Being an LGBT in New Mexico: What Are Your Marriage and Parental Rights?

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New Mexico is home to hundreds of LGBTs who may get married. Some also plan to build families or maintaining one as of the moment.

If you’re in this situation, it helps to know your rights – and obligations – under the state law. This is especially essential if your life already involves children. For pressing matters, you can always work with family law attorneys, but this information helps you to participate better in the discussion and decision making.

Same-Sex Marriage in New Mexico

Even before the federal rules made same-sex marriage constitutional, New Mexico was already in an exciting spot. It neither made the union prohibited or allowed.

In turn, some county clerks issued marriage licenses to same-sex couples, while others did not. To clarify, Rose Griego and her partner, as well as another lesbian couple, sued the Bernalillo County after its clerk refused to issue the license.

On December 19, 2013, the state’s supreme court ruled that all county clerks should provide a marriage license to same-sex couples as long as they’re qualified, making such unions legal in New Mexico. With this, the parental rights and responsibilities of same-sex couples in New Mexico only broadened.

Parenting in New Mexico

parents and kidsIn New Mexico, single LGBTs can adopt children as long as they are eligible. The court believes the individual is a suitable adoptive parent. For instance, they have a stable income capable of meeting the needs of the child, and they can provide a safe, loving home.

If this person marries the same sex who doesn’t have a child, the latter can adopt the former’s kid without the spouse under the step-parent adoption guidelines. The same ruling also applies if the children were a product of the spouse’s former heterosexual relationship.

If both same-sex couples do not have a child from any of their previous relationships, they can still adopt together, or one of them can apply for adoption while the other simply co-parents.

The problem could arise, though, if the couple decides to separate. LGBT couples can then learn from a precedent with the Chatterjee v. King case.

The Uniform Parentage Act 

Taya King and Bani Chatterjee used to be a couple. During their relationship, both decided to raise a child together and promised the court that they are committed to maintaining such a domestic union.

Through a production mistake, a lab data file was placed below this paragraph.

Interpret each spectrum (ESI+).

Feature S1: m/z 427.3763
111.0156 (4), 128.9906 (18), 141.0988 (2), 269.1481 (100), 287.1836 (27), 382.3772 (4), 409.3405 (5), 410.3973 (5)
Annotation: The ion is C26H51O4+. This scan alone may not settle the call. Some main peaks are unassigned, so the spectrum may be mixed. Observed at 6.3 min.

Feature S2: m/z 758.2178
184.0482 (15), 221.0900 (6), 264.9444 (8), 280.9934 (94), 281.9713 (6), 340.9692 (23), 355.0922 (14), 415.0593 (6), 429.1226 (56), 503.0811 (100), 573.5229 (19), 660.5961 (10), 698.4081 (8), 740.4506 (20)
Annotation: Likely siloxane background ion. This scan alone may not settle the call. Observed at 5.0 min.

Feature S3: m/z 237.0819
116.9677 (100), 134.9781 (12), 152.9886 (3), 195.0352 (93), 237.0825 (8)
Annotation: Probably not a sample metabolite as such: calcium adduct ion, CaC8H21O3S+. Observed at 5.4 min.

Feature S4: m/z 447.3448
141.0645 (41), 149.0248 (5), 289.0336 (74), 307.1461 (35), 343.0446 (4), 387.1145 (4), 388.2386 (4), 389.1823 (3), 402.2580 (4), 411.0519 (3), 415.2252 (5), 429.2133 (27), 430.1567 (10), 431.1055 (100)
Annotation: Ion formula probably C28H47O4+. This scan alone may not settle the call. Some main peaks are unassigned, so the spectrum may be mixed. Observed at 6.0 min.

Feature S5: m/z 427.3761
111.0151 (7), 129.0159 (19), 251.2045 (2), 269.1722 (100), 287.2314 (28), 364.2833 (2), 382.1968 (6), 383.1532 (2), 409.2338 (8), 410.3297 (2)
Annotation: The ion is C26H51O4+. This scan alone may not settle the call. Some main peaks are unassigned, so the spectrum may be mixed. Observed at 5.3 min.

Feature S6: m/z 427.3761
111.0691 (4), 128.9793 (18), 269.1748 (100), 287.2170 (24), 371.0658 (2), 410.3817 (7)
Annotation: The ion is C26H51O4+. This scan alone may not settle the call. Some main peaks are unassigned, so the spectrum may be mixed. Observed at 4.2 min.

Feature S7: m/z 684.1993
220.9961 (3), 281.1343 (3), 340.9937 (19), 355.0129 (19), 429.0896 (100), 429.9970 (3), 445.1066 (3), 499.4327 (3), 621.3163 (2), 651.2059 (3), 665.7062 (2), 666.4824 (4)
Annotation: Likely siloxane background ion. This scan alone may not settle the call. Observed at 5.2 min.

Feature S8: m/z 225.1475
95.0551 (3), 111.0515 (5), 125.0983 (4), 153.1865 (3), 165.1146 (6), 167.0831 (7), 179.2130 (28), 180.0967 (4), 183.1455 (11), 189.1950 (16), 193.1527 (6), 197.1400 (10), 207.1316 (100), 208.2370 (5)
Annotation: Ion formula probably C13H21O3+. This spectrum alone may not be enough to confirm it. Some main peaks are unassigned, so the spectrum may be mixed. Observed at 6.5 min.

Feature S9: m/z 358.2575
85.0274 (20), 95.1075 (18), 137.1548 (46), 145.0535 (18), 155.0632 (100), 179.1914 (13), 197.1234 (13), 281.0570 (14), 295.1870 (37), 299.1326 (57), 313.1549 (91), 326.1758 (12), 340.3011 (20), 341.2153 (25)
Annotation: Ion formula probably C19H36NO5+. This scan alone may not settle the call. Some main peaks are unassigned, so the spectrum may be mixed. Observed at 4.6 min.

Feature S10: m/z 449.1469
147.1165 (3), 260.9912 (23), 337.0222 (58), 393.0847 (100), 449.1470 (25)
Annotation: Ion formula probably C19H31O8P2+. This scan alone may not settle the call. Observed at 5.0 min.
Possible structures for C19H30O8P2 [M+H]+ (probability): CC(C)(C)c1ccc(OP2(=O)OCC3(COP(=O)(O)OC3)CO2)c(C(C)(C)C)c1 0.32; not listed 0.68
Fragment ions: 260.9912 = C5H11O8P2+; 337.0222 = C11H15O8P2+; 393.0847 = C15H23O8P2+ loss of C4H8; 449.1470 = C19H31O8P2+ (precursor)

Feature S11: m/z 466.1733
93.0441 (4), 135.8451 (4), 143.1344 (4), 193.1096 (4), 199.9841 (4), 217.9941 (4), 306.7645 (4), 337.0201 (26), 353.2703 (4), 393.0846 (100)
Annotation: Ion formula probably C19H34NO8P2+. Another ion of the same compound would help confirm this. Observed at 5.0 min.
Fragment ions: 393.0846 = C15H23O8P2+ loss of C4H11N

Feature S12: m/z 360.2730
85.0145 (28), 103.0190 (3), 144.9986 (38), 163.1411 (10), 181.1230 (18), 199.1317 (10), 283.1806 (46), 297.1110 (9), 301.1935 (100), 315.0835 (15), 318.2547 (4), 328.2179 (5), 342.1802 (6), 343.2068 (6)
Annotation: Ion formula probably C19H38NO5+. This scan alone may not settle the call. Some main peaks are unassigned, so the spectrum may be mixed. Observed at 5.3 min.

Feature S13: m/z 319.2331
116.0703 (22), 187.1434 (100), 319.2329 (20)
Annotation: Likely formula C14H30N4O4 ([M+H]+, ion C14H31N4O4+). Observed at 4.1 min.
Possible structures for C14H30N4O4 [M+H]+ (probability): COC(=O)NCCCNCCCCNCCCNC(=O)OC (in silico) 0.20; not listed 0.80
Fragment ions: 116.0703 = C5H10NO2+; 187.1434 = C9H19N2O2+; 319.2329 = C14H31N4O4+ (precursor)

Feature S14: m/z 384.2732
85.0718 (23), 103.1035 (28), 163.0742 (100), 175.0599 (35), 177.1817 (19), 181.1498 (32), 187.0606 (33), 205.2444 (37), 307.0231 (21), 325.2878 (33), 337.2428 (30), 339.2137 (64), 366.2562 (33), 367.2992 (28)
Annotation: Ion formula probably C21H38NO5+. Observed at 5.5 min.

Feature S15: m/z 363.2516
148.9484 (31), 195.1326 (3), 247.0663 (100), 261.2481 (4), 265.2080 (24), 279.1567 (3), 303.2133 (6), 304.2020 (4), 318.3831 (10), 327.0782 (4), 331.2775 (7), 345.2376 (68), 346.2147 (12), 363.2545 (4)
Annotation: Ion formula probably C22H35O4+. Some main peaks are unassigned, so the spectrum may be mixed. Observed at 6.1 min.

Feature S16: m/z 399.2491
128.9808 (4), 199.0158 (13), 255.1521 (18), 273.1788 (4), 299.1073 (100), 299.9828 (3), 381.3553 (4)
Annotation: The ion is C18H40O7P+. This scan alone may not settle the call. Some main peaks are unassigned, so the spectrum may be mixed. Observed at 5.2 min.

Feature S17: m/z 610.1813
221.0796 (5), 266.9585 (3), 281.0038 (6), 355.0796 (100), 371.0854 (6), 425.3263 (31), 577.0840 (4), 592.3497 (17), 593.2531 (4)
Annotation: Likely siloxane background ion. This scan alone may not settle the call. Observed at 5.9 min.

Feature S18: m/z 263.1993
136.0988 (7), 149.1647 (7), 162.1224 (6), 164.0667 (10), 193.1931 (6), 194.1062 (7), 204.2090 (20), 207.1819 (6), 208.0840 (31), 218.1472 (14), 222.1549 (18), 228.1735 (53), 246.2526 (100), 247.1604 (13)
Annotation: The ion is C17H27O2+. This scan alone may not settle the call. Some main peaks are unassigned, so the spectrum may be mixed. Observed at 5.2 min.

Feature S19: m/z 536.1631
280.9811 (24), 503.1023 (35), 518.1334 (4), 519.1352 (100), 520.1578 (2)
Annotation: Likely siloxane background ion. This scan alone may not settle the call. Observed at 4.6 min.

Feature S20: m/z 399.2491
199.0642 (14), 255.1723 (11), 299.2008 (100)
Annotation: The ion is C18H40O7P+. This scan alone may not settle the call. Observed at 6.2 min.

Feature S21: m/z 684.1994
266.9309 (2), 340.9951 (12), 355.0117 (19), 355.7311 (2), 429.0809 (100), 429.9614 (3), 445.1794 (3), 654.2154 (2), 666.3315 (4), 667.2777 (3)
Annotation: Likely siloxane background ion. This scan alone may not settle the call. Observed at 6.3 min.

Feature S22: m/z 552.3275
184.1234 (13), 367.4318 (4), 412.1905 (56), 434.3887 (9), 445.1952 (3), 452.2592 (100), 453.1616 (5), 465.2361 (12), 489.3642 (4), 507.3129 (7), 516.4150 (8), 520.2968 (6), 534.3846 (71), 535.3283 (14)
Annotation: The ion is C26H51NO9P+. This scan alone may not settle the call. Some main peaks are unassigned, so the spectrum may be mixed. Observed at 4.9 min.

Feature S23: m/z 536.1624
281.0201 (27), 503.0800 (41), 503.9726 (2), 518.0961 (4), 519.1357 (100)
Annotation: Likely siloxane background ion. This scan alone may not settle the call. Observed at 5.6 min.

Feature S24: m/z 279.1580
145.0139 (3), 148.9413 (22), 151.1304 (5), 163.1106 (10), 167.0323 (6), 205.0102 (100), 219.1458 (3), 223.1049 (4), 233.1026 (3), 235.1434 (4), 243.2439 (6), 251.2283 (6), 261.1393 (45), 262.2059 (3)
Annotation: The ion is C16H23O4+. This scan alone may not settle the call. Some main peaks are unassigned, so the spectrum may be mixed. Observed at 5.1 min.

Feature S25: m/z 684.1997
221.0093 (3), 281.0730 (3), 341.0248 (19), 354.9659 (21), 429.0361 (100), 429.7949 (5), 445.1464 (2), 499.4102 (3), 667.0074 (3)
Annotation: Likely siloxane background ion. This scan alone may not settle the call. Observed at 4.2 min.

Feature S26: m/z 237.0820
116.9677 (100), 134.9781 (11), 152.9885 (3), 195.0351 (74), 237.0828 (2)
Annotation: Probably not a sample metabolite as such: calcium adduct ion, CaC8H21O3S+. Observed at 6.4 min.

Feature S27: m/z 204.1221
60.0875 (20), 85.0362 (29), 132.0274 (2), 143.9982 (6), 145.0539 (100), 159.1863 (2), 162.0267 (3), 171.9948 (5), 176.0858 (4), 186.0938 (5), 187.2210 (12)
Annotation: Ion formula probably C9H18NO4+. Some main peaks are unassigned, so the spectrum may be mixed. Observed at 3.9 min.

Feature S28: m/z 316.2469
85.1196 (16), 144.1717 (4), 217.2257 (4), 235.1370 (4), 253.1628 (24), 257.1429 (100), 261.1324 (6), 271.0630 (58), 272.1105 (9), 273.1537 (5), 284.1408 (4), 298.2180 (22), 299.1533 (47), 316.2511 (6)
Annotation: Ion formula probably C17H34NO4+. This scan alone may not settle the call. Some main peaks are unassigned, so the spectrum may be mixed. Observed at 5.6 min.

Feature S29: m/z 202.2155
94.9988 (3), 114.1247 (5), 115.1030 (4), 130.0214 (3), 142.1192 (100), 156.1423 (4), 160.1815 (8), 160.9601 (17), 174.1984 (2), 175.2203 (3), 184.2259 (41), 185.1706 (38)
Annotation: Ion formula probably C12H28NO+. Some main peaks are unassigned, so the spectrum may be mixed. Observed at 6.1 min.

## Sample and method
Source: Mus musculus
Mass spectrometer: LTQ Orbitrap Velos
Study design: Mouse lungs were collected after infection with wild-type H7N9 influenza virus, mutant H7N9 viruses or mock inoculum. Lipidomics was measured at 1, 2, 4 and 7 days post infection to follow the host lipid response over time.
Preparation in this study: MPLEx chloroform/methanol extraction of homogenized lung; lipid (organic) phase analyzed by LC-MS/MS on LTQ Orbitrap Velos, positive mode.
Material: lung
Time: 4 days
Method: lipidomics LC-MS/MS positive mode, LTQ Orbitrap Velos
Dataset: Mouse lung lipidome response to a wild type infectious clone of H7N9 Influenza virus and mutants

King eventually adopted a child from Russia. Chatterjee never became a legal adoptive parent but emotionally and financially supported her family for years until the couple dissolved their relationship.

King moved out of New Mexico and into Colorado. She also prevented Chatterjee from having any contact or building a relationship with the child.

This prompted Chatterjee to petition the supreme court through the Uniform Parentage Act (UPA) to establish her parentage to assert her right to child custody and time-sharing. The UPA, however, clearly mentions “natural father.”

Fortunately, the supreme court ruled in favor of Chatterjee, saying that the provision extends to her, having fulfilled an obligation natural fathers do.

New Mexico also recognizes presumed parentage. In different-sex couples, the partner of the woman who gave birth is assumed to be the legal father. The ruling allowed this presumption to extend to same-sex couples.

Surrogacy and Assisted Reproduction

New Mexico doesn’t prohibit surrogacy even for same-sex couples, but it also doesn’t explicitly say that it allows such an arrangement. It doesn’t recognize a gestation agreement automatically.

With assisted reproduction options, such as in vitro or artificial insemination, New Mexico rules are gender-neutral. Same-sex couples can opt to find a donor, or one might consent to provide their egg or sperm to conceive the child.

This suggests that one is the biological or natural parent of the kid. What happens to the other?

They can refer back to the Chatterjee v. King ruling, which suggests that the determination of paternity must also apply to the determination of maternity. Marriage further cements that. But a lawyer might advise the other same-sex parent to legally adopt the child to avoid difficult situations later.

New Mexico strives to uphold the rights of LGBT couples, especially concerning marriage and parentage. Like different-sex couples, they can adopt a child or assert their right to custody. They can undergo surrogacy or assisted reproduction.

However, in many situations, the state still depends on archaic laws. Same-sex couples who wish to take their relationship to a higher level should contact a family lawyer. They can guide them throughout the process and help them decide soundly.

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